Scott Morrison's latest plan to revive the economy shows that he has reverted to his old self – putting his re-election and the interests of those who voted for him above the economic health of the nation and the welfare of the most needy.
The Australian Prime Minister is hoping to kickstart Australia's economy with a home renovation boom, which he has named HomeBuilder.
Morrison won plaudits from even his harshest critics for his response to the coronavirus crisis. He put politics aside and supported the most vulnerable and hardest-hit Australians with generous JobSeeker and JobKeeper welfare payments. (If we could have a compound noun-led recovery, we would be in boom times.)
He also listened to the scientists and locked down the country to save lives, and stared down the self-interested business lobby calling for loser restrictions.
But his latest policy will deliver help to people who don't need it and is unlikely to deliver much benefit to the economy.
Morrison's "tradie-led recovery" provides $25,000 for homeowners to substantially renovate an existing home or build a new house. The government expects the policy will cost only A$688 million but will deliver a $15 billion boost to economic activity and "support" 140,000 direct jobs.
There are strict conditions underpinning eligibility for the grant. The renovations must be worth between $150,000 and $750,000 and the house can't be worth over $1.5 million. For new homes, the value of a property, including land, can't exceed $750,000.
It raises the question as to why this group of people is receiving government support.
Anyone who is contemplating buying a house clearly hasn't suffered too much from the coronavirus. Likewise, anyone who already owns a house and can rustle up $150,000 or more for a home renovation is clearly not struggling.
Yet at the same time, there are hundreds of thousands of Australians who have lost their jobs who could really do with the additional support.
And after a 30-year decline in social housing and rising home prices, there are many underprivileged Australians who don't have anywhere at all to live. This is the biggest challenge in Australian housing, but Morrison is ignoring it and instead spending money to improve the homes of middle-income earners in outer suburbs – in other words, marginal electorates. These are the people who need to vote for him if he is to win the next election.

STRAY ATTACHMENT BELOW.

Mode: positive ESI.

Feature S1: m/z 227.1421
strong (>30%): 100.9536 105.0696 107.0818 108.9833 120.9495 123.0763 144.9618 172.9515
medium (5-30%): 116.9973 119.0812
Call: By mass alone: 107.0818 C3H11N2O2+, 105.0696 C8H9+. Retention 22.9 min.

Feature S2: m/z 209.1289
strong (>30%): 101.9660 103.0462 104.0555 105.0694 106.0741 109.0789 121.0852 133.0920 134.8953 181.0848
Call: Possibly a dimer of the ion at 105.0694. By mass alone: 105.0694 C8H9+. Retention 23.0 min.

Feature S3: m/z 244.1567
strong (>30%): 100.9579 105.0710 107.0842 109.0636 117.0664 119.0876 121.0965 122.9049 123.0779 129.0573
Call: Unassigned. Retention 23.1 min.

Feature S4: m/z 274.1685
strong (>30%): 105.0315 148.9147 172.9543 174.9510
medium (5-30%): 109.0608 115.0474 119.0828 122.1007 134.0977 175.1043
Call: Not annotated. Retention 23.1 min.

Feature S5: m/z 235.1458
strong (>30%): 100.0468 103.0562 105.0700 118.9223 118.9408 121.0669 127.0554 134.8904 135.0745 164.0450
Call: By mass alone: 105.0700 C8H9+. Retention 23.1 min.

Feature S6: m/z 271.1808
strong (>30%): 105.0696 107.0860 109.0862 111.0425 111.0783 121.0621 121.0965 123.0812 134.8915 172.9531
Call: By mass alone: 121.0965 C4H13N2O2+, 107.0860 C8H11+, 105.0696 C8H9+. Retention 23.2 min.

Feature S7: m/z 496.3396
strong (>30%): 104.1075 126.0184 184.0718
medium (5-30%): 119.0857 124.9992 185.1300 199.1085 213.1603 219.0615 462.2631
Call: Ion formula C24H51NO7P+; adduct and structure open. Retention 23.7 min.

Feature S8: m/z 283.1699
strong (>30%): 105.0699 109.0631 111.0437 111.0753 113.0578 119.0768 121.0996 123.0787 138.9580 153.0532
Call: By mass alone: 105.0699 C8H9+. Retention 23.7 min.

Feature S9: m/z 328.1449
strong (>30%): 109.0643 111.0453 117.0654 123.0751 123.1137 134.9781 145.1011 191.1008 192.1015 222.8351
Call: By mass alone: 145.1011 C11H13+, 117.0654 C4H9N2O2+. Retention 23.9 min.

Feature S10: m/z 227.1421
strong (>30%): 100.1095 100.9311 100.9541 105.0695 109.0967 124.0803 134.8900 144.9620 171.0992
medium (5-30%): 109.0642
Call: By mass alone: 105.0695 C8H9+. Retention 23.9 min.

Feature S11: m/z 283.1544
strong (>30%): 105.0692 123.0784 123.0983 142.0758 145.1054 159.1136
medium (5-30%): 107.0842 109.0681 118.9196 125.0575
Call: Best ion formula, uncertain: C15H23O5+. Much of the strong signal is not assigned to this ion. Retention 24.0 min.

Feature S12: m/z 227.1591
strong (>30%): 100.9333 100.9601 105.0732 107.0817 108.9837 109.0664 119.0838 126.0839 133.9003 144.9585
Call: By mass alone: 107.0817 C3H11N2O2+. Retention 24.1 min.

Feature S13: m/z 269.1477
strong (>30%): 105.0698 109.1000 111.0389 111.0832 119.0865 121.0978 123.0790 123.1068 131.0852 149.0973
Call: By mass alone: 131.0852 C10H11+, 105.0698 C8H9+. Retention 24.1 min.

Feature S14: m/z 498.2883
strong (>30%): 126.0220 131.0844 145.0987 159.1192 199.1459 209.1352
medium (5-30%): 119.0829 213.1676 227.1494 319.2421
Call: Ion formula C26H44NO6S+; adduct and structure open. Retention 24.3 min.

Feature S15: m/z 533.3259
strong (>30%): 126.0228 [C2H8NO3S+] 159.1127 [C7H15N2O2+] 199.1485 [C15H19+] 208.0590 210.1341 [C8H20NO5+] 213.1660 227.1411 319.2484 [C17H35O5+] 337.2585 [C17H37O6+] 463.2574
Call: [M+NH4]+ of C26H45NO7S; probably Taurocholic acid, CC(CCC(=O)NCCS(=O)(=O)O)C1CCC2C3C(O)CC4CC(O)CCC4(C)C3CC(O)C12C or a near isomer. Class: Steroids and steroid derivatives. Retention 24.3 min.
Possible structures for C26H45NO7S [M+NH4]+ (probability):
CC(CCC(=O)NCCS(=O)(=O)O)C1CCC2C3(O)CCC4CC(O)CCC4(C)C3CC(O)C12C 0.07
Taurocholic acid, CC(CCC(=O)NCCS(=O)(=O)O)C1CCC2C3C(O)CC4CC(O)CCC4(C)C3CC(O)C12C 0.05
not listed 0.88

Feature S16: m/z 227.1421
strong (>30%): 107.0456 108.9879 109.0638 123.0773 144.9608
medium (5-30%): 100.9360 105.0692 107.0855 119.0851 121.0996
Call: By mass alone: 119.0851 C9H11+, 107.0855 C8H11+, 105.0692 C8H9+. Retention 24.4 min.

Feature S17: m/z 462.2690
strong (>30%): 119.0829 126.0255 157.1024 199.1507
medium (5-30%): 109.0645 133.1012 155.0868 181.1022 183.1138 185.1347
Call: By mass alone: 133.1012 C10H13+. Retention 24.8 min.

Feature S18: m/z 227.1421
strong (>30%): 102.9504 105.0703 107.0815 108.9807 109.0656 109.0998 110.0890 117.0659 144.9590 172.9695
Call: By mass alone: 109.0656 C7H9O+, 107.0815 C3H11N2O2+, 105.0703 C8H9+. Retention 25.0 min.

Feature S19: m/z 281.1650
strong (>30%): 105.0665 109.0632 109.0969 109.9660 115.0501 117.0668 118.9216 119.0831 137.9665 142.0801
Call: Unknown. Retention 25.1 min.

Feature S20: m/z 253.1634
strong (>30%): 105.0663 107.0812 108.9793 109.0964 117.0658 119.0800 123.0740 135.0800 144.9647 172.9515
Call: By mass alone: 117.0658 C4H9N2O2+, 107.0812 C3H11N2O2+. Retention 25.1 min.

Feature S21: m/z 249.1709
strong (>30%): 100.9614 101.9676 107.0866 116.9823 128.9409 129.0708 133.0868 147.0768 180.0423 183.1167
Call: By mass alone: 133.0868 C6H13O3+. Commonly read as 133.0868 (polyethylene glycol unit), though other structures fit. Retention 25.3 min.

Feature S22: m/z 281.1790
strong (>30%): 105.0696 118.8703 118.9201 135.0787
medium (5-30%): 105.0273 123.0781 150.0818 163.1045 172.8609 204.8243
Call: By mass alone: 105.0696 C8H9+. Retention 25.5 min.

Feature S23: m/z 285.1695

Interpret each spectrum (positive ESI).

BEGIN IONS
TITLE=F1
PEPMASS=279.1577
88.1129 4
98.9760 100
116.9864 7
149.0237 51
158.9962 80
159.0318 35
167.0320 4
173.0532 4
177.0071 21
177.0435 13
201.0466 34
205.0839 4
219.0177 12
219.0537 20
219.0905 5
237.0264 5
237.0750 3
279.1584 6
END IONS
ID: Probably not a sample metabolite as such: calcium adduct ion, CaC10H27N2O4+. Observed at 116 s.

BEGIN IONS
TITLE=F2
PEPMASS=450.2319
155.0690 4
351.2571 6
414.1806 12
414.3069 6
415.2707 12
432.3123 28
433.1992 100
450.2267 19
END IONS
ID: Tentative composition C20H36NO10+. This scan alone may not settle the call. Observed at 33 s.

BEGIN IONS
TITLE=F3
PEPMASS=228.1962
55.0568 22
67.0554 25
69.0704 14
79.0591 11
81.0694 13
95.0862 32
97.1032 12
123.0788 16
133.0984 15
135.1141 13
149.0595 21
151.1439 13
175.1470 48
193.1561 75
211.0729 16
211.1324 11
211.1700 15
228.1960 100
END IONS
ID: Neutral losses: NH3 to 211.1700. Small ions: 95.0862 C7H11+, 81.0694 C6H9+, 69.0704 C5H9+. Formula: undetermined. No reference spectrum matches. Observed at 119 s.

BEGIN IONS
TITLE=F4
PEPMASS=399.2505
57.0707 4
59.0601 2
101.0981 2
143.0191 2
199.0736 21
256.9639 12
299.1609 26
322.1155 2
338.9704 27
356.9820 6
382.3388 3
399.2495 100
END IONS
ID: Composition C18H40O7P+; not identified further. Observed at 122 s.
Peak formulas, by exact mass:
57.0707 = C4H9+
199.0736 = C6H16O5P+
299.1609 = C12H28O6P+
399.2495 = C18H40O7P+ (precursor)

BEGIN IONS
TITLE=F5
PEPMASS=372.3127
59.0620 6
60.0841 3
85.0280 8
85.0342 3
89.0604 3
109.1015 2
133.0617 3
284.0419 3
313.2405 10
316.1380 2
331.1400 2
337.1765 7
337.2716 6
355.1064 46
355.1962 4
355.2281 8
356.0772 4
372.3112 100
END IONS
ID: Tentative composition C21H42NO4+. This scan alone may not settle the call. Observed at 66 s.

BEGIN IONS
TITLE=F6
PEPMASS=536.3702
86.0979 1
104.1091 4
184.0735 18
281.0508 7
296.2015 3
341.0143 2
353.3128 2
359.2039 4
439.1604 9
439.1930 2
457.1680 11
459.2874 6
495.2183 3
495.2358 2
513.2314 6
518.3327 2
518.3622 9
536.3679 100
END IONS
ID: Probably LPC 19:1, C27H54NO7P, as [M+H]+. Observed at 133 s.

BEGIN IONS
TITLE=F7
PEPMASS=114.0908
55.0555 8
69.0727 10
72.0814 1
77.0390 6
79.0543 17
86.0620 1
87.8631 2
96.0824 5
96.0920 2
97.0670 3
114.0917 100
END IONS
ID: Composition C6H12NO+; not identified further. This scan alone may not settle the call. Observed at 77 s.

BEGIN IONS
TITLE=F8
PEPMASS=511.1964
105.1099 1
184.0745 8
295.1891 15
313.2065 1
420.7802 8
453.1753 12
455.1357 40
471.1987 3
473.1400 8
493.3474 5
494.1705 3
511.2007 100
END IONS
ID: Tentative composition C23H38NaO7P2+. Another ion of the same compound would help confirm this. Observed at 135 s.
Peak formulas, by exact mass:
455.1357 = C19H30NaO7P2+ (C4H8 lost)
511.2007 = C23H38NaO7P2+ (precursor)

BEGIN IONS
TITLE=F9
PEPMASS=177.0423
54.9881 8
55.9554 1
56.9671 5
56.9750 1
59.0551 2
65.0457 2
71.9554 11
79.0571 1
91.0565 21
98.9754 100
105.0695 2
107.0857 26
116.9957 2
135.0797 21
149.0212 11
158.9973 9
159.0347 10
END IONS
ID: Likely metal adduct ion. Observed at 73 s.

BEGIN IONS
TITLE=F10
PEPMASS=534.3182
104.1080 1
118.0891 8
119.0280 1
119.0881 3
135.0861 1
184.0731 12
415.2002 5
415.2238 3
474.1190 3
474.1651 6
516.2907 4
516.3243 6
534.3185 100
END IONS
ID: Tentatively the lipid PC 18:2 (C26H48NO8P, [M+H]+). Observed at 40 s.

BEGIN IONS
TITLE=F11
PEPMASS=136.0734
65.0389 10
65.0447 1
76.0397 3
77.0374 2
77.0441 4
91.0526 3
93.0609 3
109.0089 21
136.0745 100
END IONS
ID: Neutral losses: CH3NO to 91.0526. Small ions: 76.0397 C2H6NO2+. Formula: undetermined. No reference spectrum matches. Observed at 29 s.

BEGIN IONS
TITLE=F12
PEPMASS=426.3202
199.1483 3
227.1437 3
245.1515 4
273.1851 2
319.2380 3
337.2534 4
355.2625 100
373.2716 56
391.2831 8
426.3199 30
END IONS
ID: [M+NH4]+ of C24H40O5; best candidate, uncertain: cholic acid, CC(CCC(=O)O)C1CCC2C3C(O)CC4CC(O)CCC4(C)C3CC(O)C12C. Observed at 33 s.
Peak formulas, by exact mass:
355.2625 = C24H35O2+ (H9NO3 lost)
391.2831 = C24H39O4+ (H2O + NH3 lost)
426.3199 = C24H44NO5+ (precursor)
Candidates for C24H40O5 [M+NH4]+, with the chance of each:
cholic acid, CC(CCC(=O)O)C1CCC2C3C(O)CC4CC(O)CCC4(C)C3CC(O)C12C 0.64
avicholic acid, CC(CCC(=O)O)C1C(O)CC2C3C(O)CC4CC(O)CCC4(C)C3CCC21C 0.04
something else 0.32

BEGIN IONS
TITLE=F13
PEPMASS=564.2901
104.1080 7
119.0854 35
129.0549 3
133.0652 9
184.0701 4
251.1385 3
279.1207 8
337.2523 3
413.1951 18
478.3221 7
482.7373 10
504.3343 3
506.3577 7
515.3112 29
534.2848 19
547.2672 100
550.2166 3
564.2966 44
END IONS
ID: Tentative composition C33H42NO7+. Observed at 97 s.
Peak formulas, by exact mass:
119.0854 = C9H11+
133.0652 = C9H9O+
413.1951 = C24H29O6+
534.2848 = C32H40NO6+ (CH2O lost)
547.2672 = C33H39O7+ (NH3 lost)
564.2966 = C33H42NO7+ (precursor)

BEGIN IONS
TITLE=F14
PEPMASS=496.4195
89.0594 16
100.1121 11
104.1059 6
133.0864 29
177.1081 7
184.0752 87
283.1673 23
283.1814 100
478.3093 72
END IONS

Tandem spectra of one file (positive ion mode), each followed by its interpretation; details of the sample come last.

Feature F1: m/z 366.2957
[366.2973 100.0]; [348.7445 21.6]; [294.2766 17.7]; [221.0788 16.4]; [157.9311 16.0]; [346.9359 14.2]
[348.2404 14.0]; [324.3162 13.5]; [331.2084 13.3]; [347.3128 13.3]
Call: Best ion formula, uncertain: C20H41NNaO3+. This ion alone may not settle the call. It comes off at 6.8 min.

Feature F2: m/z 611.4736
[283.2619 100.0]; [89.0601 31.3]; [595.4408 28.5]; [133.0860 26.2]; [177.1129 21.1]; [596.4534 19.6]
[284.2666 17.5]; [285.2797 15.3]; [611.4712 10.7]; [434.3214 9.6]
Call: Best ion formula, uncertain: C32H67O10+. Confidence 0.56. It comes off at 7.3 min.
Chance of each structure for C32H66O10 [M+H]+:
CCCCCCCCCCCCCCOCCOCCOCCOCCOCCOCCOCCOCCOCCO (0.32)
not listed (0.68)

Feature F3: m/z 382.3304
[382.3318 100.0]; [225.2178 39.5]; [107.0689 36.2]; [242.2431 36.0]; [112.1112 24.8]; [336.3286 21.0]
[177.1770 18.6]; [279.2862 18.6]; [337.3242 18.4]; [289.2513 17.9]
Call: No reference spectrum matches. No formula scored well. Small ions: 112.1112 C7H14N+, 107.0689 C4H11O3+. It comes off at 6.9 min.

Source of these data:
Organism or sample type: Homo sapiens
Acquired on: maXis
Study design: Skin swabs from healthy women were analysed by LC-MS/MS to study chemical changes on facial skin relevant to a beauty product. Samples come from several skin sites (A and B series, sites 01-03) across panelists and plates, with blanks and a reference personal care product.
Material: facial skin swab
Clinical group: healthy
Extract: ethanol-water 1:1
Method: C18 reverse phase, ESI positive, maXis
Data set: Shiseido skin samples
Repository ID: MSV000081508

The construction stimulus boost comes after official data showed building approvals in April fell by 1.8 per cent in seasonally adjusted terms to 15,294 new dwellings, although it might fall further. Even so, compare that to the devastation suffered by the tourism, hospitality and entertainment sectors and the fall seems pretty minor.
There's another problem with Morrison's policy.
Contracts have to be signed by December 30 and building has to start within three months of signing. For people already planning a renovation this may not cause too much difficulty – they'll have builders and plans ready to go. For the most part it will bring forward the economic activity, not create new activity.
Anyone who hadn't been planning a renovation and wants to get their hands on the $25,000 bonus will be in an almighty rush that will only push prices up if they can get their plans through councils soon enough to get their hands on the cash. Tradies will push up their prices and the homeowners risk ending up with shoddy renovations that will cost them and the economy more in the long-run.
Any pick up in construction activity is likely to be followed by another lull thanks to the bringing forward of projects.
Geoff Harmer, adjunct professor of architecture at the University of Adelaide, argues the HomeBuilder package isn't big enough or broad enough to reignite residential construction. To be useful for jobs, it would need to deliver an extra 60,000 housing starts, he wrote in an article on the academic news website The Conversation.
"Given the only people who will benefit from the grant will be those some way down the track to either buying or building, it is hard to guess what the additional outcome will be, but it would be surprising if the scheme generated much additional activity."
Certainly the economy will need support.
The policy comes after the Australian economy contracted 0.3 per cent in the March quarter which means, with the steep drop off in economic activity in the June quarter, we are in our first recession for three decades.
It's a shame Morrison has responded to this news by spending more than half a billion dollars on making his core constituents a little wealthier rather than using the cash to help the economy and people who desperately need the assistance.
It's back to business as usual in Australia.